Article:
Another problem is staff turnover. Dentists tend to come and go far more in NHS practices, which interrupts continuity of care. Also, as it will be the dentist who did your filling who got paid for it, the practice owner may feel that it was his responsibility, and not the practices. Therefore, he doesn't want to loose money by actually doing the replacement for free, and if you go elsewhere, hey, there would be a queue round the block if he announced he had room for another NHS patient! NHS practices do not NEED good customer service these days!

    (Apologies to Teerah if she's reading - there are some decent NHS places still out there - they are jsut getting fewer and further between)

    I hope this helps to explain things a bit Ellie.

    Just as an aside, I'm not a fan of pins at all. Studies have shown that half of all pins placed cause micro-cracks in teeth that can expose the nerve. I have managed to go 7 years without the need to place one, using bonding agents, or other types of restoration instead. I would ask about alternatives to pinning if I were you, even if the tooth is already dead and root filled. Maybe crowning it?

    ( I have never given any specific dental advice on this site up to now, because I can never know the full circumstances of anybodies particular situation, but I really don't like pins.)
    How to find a dentist.
    1. Get recommendations from friends/family/neighbours/etc.
    2. Once you have a short-list, VISIT the practices - dont just phone. Go on the pretext of getting a Practice Leaflet.
    3. Assess the helpfulness of the staff and the level of the facilities.
    4. Only book initial appointment when you find a place you are happy with.
  • ........................
    :D
  • Ellie2758Ellie2758 Forumite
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    Toothsmith, thanks. You have managed to explain that perfectly. Now I have to worry about pins though. Arghhhhhhhhh. The tooth isnt dead, there just isnt a lot of it. I dont fancy an exposed nerve at the end of the day.

    Oddly enough, here in the compost heap of the Garden of England we have dental practices advertising for NHS patients. This is my second NHS practice in the ten years we have lived here. Erm, bonding agents? Restoration? Is that different from a crown?:confused: I wouldnt have a clue about the alternatives if I did ask them. My latest dentist is very YOUNG, as was her predecessor. I'm wondering about going back to my old dentist now, but I didnt find him very communicative......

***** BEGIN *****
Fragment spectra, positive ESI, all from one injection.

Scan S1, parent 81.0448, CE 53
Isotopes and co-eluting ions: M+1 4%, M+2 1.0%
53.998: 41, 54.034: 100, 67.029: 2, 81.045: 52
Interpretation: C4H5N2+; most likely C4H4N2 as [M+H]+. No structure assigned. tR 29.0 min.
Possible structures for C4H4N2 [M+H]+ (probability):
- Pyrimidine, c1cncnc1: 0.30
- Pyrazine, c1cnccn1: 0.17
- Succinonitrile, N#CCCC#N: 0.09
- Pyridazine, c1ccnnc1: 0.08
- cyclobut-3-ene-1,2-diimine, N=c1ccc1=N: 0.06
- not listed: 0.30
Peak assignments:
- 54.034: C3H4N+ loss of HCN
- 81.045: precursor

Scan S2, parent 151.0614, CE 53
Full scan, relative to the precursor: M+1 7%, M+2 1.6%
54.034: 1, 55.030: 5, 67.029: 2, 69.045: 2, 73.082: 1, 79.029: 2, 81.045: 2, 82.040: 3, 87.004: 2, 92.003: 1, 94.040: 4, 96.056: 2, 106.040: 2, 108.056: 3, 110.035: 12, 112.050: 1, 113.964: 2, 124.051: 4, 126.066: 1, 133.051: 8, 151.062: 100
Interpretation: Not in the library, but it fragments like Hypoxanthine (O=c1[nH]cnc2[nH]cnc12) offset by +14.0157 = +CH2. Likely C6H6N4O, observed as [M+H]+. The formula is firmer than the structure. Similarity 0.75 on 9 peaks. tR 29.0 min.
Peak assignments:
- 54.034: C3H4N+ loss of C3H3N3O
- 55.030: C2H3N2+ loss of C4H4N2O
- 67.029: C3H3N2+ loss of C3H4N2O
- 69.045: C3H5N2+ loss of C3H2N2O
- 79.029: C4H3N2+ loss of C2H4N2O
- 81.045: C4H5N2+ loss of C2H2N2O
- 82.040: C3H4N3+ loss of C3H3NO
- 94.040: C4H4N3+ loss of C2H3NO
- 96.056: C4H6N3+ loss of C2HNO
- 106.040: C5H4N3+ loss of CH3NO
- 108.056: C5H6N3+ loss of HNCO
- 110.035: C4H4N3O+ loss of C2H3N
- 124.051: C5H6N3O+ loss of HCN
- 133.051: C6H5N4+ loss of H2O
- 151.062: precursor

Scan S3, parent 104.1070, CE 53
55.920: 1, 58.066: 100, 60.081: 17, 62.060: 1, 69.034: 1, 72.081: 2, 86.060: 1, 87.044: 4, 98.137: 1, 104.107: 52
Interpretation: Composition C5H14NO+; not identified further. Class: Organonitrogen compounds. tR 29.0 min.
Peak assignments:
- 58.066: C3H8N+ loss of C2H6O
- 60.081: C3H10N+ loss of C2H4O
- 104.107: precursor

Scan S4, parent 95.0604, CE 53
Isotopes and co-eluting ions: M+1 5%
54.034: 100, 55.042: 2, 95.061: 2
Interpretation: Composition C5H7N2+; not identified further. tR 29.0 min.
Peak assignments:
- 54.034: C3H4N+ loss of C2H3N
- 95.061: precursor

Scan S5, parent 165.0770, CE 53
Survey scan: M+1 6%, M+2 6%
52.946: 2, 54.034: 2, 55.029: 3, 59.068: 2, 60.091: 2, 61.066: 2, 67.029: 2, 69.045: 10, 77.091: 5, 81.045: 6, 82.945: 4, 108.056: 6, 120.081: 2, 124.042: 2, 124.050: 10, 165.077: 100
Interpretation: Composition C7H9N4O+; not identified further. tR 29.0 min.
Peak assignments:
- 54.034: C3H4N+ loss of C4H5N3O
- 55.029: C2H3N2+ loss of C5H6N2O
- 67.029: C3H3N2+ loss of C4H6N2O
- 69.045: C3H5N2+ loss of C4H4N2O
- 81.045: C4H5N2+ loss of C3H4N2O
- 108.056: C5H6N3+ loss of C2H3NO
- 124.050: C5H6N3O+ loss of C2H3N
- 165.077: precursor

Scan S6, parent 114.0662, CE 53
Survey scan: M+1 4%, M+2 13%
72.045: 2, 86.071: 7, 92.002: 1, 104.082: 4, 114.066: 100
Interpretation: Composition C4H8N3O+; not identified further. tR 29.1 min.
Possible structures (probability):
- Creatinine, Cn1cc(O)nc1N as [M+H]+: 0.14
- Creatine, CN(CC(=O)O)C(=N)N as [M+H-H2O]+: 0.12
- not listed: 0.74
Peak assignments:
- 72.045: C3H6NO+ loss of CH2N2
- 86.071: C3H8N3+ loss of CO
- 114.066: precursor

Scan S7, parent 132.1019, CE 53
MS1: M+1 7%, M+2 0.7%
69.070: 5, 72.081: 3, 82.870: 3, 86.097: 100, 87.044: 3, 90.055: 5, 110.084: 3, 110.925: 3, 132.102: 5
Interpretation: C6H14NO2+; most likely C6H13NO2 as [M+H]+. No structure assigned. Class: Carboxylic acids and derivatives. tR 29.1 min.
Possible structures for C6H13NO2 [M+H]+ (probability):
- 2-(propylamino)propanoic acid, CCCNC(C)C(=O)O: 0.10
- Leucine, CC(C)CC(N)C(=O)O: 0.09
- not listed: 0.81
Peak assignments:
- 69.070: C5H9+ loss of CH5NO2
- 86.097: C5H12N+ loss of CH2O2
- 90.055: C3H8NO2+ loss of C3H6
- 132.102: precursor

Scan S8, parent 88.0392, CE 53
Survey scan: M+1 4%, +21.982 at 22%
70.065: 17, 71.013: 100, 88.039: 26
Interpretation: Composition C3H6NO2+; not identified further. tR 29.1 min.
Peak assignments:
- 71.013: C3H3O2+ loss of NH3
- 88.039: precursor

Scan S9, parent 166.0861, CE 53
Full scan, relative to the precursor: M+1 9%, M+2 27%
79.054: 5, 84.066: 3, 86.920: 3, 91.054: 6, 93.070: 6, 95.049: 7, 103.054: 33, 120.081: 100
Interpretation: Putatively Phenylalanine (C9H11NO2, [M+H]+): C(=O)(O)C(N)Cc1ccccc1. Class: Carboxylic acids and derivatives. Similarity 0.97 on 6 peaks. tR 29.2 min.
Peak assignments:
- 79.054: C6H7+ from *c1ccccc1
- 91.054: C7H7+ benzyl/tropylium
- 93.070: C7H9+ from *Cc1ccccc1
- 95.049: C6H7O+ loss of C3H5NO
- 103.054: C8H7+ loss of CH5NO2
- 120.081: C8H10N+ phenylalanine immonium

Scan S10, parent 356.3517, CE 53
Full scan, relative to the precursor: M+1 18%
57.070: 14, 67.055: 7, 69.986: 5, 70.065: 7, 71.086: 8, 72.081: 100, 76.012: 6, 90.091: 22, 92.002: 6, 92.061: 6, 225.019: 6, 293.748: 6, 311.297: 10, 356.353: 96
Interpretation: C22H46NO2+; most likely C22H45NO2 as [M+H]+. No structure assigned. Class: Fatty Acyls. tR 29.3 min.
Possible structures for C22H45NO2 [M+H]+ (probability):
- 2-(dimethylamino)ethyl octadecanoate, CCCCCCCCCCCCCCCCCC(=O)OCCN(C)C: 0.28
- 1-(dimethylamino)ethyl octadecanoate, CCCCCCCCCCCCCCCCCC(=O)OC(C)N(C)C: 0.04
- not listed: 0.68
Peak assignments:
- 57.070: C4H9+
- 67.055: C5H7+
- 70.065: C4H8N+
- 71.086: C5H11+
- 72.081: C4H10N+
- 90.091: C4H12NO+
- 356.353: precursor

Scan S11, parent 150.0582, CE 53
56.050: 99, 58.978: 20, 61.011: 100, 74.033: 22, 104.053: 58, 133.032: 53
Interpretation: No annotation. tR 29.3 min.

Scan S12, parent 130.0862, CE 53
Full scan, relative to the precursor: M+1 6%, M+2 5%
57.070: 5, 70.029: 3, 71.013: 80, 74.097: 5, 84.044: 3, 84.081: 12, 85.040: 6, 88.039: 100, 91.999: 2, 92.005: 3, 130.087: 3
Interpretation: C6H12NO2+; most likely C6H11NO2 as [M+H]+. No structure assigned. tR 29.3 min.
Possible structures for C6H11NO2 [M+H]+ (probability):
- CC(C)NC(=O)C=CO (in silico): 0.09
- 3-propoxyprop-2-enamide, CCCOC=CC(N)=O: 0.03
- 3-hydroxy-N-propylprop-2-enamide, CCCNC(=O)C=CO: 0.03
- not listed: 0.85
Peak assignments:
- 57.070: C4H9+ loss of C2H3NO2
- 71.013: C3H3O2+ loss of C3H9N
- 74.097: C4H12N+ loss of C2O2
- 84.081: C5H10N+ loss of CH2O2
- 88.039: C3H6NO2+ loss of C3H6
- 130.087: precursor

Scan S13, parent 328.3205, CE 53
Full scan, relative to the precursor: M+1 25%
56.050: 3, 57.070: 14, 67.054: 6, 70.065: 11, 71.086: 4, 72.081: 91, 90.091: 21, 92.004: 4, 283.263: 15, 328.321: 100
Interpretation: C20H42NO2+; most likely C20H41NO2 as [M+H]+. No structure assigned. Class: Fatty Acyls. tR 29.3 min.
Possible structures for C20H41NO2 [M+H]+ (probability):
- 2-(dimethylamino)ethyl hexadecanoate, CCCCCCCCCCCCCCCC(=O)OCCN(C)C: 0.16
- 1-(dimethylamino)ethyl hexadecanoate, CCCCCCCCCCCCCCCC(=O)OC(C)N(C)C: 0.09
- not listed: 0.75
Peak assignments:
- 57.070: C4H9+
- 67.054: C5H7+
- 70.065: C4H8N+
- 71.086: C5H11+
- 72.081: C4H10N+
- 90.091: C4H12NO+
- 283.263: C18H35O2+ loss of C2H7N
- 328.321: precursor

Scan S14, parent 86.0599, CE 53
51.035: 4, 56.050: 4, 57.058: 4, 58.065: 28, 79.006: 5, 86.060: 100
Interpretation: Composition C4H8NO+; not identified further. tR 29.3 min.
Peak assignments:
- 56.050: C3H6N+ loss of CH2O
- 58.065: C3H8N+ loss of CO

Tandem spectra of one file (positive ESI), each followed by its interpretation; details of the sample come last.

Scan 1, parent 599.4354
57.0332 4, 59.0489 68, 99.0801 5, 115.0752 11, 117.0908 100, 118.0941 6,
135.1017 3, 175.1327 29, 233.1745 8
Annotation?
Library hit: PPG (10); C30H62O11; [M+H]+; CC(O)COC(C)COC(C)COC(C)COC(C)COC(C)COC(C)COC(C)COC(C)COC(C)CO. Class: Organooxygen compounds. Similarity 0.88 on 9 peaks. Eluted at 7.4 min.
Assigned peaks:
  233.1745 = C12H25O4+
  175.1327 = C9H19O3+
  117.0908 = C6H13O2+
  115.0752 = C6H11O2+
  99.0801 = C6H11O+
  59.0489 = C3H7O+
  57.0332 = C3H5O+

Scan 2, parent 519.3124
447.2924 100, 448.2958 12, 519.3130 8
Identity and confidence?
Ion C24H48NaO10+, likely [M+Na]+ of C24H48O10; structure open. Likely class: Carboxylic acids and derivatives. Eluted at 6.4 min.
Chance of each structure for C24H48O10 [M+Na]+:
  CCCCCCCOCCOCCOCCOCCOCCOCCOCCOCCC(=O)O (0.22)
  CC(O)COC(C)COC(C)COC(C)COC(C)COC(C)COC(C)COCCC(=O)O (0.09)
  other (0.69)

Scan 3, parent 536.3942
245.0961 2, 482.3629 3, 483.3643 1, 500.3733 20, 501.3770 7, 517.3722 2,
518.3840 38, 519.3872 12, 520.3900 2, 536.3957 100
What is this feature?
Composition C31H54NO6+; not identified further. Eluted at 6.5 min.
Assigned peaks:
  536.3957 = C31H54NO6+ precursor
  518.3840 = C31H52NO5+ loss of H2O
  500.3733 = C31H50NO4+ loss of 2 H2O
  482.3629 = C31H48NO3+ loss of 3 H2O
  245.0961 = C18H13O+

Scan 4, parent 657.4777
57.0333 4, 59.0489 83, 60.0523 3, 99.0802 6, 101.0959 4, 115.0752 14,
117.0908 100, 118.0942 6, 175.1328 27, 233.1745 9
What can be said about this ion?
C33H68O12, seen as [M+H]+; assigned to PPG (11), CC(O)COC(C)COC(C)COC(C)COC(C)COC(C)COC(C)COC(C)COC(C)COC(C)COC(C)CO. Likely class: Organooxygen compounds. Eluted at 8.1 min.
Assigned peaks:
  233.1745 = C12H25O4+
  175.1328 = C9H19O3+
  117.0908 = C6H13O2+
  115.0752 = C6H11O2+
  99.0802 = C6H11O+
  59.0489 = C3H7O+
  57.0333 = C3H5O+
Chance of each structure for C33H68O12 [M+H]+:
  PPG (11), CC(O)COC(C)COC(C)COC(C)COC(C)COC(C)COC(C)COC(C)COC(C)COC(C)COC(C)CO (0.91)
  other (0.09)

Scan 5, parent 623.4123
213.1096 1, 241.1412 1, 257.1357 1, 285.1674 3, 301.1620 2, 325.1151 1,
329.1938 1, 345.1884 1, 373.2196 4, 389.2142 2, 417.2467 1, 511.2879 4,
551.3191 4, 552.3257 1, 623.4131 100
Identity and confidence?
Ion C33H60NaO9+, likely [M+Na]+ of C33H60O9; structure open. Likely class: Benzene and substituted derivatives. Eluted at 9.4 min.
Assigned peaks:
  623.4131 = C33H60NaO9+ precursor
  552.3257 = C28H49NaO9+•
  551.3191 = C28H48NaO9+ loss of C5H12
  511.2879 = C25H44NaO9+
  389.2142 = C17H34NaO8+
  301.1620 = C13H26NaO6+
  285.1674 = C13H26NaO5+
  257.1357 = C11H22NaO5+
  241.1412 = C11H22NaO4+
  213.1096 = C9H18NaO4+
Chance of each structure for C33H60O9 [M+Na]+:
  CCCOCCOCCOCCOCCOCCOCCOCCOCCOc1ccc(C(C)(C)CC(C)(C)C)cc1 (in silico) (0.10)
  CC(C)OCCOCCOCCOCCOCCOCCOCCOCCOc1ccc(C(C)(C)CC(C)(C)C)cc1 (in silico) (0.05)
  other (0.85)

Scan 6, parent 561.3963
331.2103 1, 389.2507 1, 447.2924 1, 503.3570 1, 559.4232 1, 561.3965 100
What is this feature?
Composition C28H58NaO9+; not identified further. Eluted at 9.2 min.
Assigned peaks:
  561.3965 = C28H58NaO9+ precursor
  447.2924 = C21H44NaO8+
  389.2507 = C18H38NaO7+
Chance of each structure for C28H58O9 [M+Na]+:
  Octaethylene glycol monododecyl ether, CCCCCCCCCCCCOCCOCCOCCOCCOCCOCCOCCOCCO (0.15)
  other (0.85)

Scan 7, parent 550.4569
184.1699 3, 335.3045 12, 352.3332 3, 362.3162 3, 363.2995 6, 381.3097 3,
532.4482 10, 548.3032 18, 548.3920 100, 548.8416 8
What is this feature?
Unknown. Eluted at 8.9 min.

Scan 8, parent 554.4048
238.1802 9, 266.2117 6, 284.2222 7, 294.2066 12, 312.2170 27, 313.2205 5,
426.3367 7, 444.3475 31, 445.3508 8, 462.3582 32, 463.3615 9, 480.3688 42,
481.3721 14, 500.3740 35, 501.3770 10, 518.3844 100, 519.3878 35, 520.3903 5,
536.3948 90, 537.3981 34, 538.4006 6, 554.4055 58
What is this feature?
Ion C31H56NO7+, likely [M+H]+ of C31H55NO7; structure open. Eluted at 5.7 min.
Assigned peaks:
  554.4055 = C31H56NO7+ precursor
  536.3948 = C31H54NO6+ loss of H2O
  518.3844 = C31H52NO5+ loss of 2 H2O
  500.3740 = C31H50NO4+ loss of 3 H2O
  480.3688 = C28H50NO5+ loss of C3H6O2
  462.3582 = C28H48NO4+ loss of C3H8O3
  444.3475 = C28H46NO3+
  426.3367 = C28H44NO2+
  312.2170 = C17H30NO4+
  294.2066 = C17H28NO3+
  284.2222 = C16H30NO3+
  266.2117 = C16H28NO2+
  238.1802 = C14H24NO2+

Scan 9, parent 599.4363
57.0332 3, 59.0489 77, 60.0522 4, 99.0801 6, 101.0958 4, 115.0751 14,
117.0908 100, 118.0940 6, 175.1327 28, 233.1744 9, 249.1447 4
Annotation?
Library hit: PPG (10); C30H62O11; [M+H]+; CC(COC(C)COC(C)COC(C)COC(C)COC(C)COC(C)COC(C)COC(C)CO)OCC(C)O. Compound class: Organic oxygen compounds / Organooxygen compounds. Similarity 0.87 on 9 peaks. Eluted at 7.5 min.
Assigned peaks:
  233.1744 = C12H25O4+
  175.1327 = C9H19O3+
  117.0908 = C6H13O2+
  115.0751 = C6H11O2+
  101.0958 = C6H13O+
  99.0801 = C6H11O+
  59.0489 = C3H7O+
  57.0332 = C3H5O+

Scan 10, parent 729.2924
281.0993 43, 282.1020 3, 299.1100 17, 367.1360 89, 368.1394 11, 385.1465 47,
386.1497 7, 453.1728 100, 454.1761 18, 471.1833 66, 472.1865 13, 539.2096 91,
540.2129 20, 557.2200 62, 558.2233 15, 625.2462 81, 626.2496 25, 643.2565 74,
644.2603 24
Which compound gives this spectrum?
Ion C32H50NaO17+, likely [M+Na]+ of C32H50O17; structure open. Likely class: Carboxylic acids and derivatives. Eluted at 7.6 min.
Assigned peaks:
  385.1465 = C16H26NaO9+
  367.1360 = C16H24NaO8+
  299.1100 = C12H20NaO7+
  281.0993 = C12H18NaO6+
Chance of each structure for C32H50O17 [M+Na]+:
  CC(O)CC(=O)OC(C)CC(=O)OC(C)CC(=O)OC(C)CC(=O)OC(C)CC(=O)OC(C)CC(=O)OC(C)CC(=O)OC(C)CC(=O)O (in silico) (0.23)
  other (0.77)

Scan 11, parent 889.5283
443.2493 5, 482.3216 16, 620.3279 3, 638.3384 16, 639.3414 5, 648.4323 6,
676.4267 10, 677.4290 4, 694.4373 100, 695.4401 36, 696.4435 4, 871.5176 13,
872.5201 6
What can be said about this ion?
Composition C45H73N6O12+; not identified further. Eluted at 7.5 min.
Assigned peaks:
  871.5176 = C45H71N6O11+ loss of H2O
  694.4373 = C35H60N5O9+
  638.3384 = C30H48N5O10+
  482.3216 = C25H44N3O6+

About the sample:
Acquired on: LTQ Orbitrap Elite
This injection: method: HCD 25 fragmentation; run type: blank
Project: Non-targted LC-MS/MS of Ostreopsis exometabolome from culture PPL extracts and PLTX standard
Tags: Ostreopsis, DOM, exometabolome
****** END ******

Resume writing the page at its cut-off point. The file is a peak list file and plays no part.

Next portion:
Ellie
    Ellie :cool:

    "man is born free but everywhere he is in chains"
    J-J Rousseau
  • ToothsmithToothsmith Forumite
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    A restoration is just 'the thing that fixes the tooth' be it a filling or a crown. Bonding agents are things that make resorations stick better to teeth - glues if you will!

    It does dissappoint me that they still teach dental students to use pins. It was one of the things I had to bash into my associate was the fact that I didn't have them on the premisis, and would never have them on the premesis!

    If the dentist can't/ won't give an alternative, get something done temporarily and find a dentist who can.
    How to find a dentist.
    1. Get recommendations from friends/family/neighbours/etc.
    2. Once you have a short-list, VISIT the practices - dont just phone. Go on the pretext of getting a Practice Leaflet.
    3. Assess the helpfulness of the staff and the level of the facilities.
    4. Only book initial appointment when you find a place you are happy with.
  • Ellie2758Ellie2758 Forumite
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    Ah, thanks. I'm a bit clearer now. However, I noticed today on another of your posts you mention that white fillings shrink and that if they are put into a hole which was originally intended for an amalgam filling it may cause probs. This is exactly what happened. Fume, rant.:mad: No wonder the dentist has left - why didnt she advise me?